Self-tanning lotions: are they a healthy way to achieve a tan?

Am J Clin Dermatol. 2002;3(5):317-8. doi: 10.2165/00128071-200203050-00003.


Self-tanning creams utilize dihydroxyacetone (DHA) as an active agent, to produce a temporary staining of the skin. DHA is a 3-carbon sugar that interacts with the protein-rich stratum corneum to produce melanoidins, which are brown chromophores. Lower concentrations of DHA produce lighter skin-staining, while higher concentrations produce darker skin-staining, resulting in the simulation of a tan for persons of all skin types. DHA is well tolerated, for both internal ingestion and topical application, with the exception of infrequent allergic reaction in some patients. However, self-tanning creams only offer a sun protection factor (SPF) of 3 to 4, with protection at the low end of the visible spectrum and limited ultraviolet A protection. In addition, this SPF is only present for several hours after application of the product, and does not last for the duration of the tan. Self-tanning creams are a method of safely simulating the appearance of a tan without photoprotection. However, other sun protection will be required.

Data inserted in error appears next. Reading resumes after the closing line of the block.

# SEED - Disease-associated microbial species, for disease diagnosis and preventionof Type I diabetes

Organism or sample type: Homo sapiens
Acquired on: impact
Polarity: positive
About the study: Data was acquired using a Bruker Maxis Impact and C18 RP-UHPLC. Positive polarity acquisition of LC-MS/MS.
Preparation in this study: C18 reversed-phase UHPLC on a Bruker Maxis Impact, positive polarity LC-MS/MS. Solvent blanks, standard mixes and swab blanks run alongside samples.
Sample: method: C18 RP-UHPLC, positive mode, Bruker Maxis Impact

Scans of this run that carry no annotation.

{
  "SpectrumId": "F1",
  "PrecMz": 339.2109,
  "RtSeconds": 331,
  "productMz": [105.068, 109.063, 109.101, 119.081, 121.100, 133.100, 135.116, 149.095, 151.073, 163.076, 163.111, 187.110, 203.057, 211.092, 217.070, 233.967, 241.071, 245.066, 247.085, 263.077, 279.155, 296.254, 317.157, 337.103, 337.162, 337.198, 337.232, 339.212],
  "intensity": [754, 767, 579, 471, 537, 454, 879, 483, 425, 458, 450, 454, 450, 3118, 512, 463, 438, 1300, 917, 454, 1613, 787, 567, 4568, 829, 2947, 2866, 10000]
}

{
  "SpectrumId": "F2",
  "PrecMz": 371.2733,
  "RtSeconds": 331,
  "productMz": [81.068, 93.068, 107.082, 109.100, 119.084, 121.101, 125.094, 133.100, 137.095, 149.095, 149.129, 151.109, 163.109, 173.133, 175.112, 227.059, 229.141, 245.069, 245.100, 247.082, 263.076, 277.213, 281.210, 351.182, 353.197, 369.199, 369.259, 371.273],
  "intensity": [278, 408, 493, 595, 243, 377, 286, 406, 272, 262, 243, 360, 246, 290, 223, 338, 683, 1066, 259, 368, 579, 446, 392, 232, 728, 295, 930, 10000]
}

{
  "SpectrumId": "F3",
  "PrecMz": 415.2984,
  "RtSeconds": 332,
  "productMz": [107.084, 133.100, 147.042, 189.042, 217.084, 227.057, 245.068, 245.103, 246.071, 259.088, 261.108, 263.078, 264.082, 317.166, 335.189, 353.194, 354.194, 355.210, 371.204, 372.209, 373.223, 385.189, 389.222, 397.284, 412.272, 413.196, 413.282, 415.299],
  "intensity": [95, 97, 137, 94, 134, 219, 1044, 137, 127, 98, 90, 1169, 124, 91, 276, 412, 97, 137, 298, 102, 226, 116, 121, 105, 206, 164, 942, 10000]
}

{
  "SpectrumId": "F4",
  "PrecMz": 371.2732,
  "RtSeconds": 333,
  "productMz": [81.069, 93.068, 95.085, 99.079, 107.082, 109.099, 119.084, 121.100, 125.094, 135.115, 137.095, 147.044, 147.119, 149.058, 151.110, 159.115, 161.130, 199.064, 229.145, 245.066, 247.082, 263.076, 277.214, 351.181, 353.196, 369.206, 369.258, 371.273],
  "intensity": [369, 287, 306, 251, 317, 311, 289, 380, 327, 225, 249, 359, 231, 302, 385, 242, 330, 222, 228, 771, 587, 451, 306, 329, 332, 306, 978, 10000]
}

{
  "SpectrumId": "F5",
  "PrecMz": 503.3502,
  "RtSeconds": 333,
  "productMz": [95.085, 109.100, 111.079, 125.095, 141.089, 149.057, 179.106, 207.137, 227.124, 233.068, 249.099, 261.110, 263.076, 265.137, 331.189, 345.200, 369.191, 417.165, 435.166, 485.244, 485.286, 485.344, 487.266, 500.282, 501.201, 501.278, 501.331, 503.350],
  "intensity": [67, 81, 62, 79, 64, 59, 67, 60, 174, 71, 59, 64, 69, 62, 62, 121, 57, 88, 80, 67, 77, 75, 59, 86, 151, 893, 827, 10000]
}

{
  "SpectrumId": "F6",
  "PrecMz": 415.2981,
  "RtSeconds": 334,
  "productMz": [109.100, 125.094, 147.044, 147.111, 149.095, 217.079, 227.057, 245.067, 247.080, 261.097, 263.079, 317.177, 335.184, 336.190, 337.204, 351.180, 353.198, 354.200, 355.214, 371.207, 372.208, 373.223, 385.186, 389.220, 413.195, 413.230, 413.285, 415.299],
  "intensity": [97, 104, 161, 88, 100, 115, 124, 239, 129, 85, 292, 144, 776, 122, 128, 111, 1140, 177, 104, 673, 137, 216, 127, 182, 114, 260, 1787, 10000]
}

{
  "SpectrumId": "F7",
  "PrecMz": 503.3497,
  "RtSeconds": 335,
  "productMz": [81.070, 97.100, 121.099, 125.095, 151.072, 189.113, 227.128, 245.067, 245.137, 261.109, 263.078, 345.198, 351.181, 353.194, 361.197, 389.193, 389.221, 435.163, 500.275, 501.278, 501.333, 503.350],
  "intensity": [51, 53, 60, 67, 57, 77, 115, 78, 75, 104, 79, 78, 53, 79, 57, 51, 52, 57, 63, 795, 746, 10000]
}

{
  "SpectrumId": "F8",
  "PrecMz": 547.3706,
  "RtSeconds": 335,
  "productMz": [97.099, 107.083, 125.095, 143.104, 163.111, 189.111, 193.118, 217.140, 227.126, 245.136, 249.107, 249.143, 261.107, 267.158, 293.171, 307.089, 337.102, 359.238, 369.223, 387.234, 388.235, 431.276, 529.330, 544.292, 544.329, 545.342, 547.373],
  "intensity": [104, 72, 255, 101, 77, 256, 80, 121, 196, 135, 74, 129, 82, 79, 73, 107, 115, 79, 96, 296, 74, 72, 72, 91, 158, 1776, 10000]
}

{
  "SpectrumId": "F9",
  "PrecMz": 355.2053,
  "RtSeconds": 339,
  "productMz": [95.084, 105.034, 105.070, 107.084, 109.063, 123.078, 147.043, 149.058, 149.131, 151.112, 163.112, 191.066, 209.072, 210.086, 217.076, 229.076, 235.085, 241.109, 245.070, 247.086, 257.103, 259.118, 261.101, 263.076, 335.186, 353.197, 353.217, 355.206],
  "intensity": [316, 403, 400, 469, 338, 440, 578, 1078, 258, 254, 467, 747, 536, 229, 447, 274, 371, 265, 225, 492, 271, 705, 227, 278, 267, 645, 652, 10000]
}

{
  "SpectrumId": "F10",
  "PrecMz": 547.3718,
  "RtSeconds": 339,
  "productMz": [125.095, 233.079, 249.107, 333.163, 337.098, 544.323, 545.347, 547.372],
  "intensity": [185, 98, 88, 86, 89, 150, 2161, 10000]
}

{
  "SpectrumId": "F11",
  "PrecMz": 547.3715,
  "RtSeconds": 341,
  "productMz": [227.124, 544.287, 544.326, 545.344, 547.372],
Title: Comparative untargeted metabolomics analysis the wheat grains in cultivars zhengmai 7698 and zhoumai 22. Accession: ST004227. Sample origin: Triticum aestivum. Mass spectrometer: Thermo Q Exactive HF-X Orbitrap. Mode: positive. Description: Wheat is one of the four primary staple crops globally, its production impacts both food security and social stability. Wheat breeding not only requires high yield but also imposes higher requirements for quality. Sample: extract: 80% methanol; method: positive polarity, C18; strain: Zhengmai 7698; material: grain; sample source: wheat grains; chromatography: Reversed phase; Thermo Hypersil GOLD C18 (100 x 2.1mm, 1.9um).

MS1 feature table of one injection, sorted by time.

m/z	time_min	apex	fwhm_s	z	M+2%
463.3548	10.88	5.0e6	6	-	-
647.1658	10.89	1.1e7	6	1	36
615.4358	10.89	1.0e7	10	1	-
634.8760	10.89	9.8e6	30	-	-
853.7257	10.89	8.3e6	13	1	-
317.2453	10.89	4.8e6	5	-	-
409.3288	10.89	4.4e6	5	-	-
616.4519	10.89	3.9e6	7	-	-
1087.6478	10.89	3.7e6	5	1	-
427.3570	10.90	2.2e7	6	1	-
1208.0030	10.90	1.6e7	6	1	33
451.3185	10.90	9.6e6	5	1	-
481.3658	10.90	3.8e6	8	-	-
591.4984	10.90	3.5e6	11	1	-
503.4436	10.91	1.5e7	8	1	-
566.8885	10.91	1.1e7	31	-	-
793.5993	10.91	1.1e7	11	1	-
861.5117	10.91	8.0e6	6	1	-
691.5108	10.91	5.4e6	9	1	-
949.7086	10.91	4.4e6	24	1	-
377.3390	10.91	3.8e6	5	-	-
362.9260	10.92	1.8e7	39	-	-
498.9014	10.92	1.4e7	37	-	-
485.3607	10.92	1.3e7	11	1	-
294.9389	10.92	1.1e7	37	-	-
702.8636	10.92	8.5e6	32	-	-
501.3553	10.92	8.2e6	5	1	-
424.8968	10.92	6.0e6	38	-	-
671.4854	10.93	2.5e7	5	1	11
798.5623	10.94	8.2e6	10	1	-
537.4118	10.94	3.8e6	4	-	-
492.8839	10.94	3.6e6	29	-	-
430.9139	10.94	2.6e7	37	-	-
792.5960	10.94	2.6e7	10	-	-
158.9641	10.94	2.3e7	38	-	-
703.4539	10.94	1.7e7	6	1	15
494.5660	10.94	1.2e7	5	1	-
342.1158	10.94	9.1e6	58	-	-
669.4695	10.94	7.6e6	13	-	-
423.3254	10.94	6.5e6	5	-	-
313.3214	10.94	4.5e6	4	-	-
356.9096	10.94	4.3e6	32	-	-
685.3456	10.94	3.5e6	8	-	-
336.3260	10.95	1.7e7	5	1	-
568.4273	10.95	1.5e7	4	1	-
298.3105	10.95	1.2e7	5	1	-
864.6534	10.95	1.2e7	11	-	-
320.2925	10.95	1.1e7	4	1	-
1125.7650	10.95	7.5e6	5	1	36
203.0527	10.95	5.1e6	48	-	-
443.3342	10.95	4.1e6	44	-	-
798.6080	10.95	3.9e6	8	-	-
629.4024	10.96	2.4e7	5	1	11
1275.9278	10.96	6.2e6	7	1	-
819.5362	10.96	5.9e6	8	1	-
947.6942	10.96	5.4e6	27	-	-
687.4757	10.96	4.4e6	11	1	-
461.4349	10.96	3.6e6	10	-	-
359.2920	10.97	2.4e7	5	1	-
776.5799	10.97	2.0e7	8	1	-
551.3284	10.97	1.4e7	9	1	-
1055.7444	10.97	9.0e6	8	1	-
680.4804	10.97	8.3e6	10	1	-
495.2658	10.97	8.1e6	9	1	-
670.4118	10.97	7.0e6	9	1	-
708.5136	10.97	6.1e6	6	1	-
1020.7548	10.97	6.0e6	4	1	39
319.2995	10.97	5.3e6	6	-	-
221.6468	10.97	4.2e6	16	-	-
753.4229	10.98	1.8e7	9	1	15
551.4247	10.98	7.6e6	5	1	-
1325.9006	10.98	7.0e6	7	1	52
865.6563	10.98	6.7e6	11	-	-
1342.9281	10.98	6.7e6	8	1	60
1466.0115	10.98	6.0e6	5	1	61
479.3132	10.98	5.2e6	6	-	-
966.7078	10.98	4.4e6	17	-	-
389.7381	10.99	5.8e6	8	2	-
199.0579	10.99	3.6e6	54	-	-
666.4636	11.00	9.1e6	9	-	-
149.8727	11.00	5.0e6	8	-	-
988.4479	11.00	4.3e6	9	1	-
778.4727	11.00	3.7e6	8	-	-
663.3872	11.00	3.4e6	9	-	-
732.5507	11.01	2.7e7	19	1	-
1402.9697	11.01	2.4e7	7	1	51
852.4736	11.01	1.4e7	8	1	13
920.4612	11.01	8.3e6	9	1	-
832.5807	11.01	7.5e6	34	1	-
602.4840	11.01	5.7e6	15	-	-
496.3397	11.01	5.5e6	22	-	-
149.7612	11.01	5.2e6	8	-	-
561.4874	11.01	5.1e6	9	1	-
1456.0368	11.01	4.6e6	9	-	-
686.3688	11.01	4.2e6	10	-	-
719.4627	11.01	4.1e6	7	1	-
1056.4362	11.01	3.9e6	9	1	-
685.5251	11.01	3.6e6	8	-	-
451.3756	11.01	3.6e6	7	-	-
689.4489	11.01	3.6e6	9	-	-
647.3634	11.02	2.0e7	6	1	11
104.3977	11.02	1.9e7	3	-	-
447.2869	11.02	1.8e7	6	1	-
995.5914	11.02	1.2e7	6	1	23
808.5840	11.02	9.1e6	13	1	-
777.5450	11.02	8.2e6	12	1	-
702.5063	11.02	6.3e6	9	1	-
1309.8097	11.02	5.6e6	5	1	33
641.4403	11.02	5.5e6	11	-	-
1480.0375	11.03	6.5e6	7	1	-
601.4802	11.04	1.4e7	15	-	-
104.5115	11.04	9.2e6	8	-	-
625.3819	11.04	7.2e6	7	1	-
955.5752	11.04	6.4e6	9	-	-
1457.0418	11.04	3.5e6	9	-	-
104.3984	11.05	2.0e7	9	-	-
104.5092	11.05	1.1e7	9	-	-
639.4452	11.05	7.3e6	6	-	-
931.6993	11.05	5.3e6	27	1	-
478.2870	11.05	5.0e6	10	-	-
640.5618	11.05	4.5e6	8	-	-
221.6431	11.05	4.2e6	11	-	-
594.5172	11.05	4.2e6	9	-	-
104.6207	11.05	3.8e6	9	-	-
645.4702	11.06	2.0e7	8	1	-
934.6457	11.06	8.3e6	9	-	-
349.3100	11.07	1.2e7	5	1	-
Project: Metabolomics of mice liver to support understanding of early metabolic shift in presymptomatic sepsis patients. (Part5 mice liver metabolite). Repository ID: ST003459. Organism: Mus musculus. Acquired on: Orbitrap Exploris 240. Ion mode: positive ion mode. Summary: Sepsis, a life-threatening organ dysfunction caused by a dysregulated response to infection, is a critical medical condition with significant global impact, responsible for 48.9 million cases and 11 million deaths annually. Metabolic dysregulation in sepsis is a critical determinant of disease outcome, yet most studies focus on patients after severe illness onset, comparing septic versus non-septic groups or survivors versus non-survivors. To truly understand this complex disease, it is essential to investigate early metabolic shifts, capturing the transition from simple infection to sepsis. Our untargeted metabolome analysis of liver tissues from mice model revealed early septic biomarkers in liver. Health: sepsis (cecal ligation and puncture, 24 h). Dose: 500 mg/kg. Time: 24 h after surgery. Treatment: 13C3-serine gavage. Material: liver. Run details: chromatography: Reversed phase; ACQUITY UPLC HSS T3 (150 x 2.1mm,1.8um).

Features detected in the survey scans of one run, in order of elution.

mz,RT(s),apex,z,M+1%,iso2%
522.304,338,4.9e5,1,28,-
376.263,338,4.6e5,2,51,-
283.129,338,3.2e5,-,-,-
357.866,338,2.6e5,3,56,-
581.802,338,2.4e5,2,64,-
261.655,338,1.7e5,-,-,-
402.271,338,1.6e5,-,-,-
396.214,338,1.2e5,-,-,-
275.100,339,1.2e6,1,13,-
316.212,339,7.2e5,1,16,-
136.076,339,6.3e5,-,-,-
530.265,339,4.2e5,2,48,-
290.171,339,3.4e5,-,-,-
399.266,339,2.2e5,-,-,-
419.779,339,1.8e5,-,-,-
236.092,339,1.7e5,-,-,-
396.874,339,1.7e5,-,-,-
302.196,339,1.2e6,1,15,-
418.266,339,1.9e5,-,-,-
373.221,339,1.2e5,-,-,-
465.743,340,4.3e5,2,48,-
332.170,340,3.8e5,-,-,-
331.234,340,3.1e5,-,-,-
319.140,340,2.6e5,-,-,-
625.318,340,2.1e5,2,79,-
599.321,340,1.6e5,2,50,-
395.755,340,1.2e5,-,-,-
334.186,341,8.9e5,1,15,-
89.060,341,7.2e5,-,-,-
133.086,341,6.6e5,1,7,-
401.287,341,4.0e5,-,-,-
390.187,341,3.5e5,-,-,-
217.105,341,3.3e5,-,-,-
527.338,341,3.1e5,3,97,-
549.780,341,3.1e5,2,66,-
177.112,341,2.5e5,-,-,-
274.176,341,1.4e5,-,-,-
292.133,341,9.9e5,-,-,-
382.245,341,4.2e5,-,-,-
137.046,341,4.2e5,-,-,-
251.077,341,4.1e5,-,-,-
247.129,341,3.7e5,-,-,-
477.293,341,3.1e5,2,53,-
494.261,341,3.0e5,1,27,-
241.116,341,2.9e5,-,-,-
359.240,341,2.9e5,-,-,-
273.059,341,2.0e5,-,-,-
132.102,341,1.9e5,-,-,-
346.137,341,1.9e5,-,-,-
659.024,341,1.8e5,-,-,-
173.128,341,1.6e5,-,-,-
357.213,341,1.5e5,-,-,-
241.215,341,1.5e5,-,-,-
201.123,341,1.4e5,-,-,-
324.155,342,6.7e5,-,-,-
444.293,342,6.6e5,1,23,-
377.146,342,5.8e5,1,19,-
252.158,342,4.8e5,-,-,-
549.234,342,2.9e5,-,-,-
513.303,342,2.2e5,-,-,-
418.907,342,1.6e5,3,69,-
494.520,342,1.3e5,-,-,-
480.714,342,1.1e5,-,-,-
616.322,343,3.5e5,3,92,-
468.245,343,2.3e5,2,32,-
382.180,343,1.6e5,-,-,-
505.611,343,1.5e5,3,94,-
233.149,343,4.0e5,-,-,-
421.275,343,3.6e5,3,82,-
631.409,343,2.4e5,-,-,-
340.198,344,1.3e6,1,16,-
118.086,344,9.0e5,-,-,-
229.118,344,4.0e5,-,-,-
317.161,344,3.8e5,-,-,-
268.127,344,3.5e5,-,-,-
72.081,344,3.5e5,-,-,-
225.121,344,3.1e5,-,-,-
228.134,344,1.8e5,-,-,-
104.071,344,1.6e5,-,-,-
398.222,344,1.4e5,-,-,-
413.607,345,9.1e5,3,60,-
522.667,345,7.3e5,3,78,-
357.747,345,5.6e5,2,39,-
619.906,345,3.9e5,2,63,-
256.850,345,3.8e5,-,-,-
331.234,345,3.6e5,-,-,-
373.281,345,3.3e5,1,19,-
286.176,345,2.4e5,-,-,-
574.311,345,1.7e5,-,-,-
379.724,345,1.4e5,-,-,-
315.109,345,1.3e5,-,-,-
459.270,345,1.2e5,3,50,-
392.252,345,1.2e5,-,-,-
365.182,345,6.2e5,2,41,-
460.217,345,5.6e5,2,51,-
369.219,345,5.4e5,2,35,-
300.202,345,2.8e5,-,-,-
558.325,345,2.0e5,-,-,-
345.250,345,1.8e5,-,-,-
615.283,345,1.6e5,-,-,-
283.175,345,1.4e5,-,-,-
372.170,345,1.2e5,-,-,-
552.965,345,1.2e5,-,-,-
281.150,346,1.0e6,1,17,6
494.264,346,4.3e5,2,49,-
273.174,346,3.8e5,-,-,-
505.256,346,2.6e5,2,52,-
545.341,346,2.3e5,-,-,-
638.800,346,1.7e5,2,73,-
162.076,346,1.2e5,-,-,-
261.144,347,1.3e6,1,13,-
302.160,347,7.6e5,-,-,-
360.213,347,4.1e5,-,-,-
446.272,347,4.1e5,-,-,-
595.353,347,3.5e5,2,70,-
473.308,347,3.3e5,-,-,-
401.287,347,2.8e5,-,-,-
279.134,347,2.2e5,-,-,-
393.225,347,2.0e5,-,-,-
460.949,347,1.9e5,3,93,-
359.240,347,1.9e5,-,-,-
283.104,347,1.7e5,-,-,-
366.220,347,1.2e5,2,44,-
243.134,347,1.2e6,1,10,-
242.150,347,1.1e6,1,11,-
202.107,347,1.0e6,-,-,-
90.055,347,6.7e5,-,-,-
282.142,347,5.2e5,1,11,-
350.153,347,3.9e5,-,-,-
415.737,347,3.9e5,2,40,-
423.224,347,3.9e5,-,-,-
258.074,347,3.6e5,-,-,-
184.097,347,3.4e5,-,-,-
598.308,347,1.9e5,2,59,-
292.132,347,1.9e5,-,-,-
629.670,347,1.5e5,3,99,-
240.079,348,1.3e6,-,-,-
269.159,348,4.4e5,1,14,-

MeSH terms

  • Dermatologic Agents / pharmacology*
  • Dihydroxyacetone / chemistry*
  • Humans
  • Skin / drug effects*
  • Sunburn / prevention & control
  • Sunscreening Agents / therapeutic use


  • Dermatologic Agents
  • Sunscreening Agents
  • Dihydroxyacetone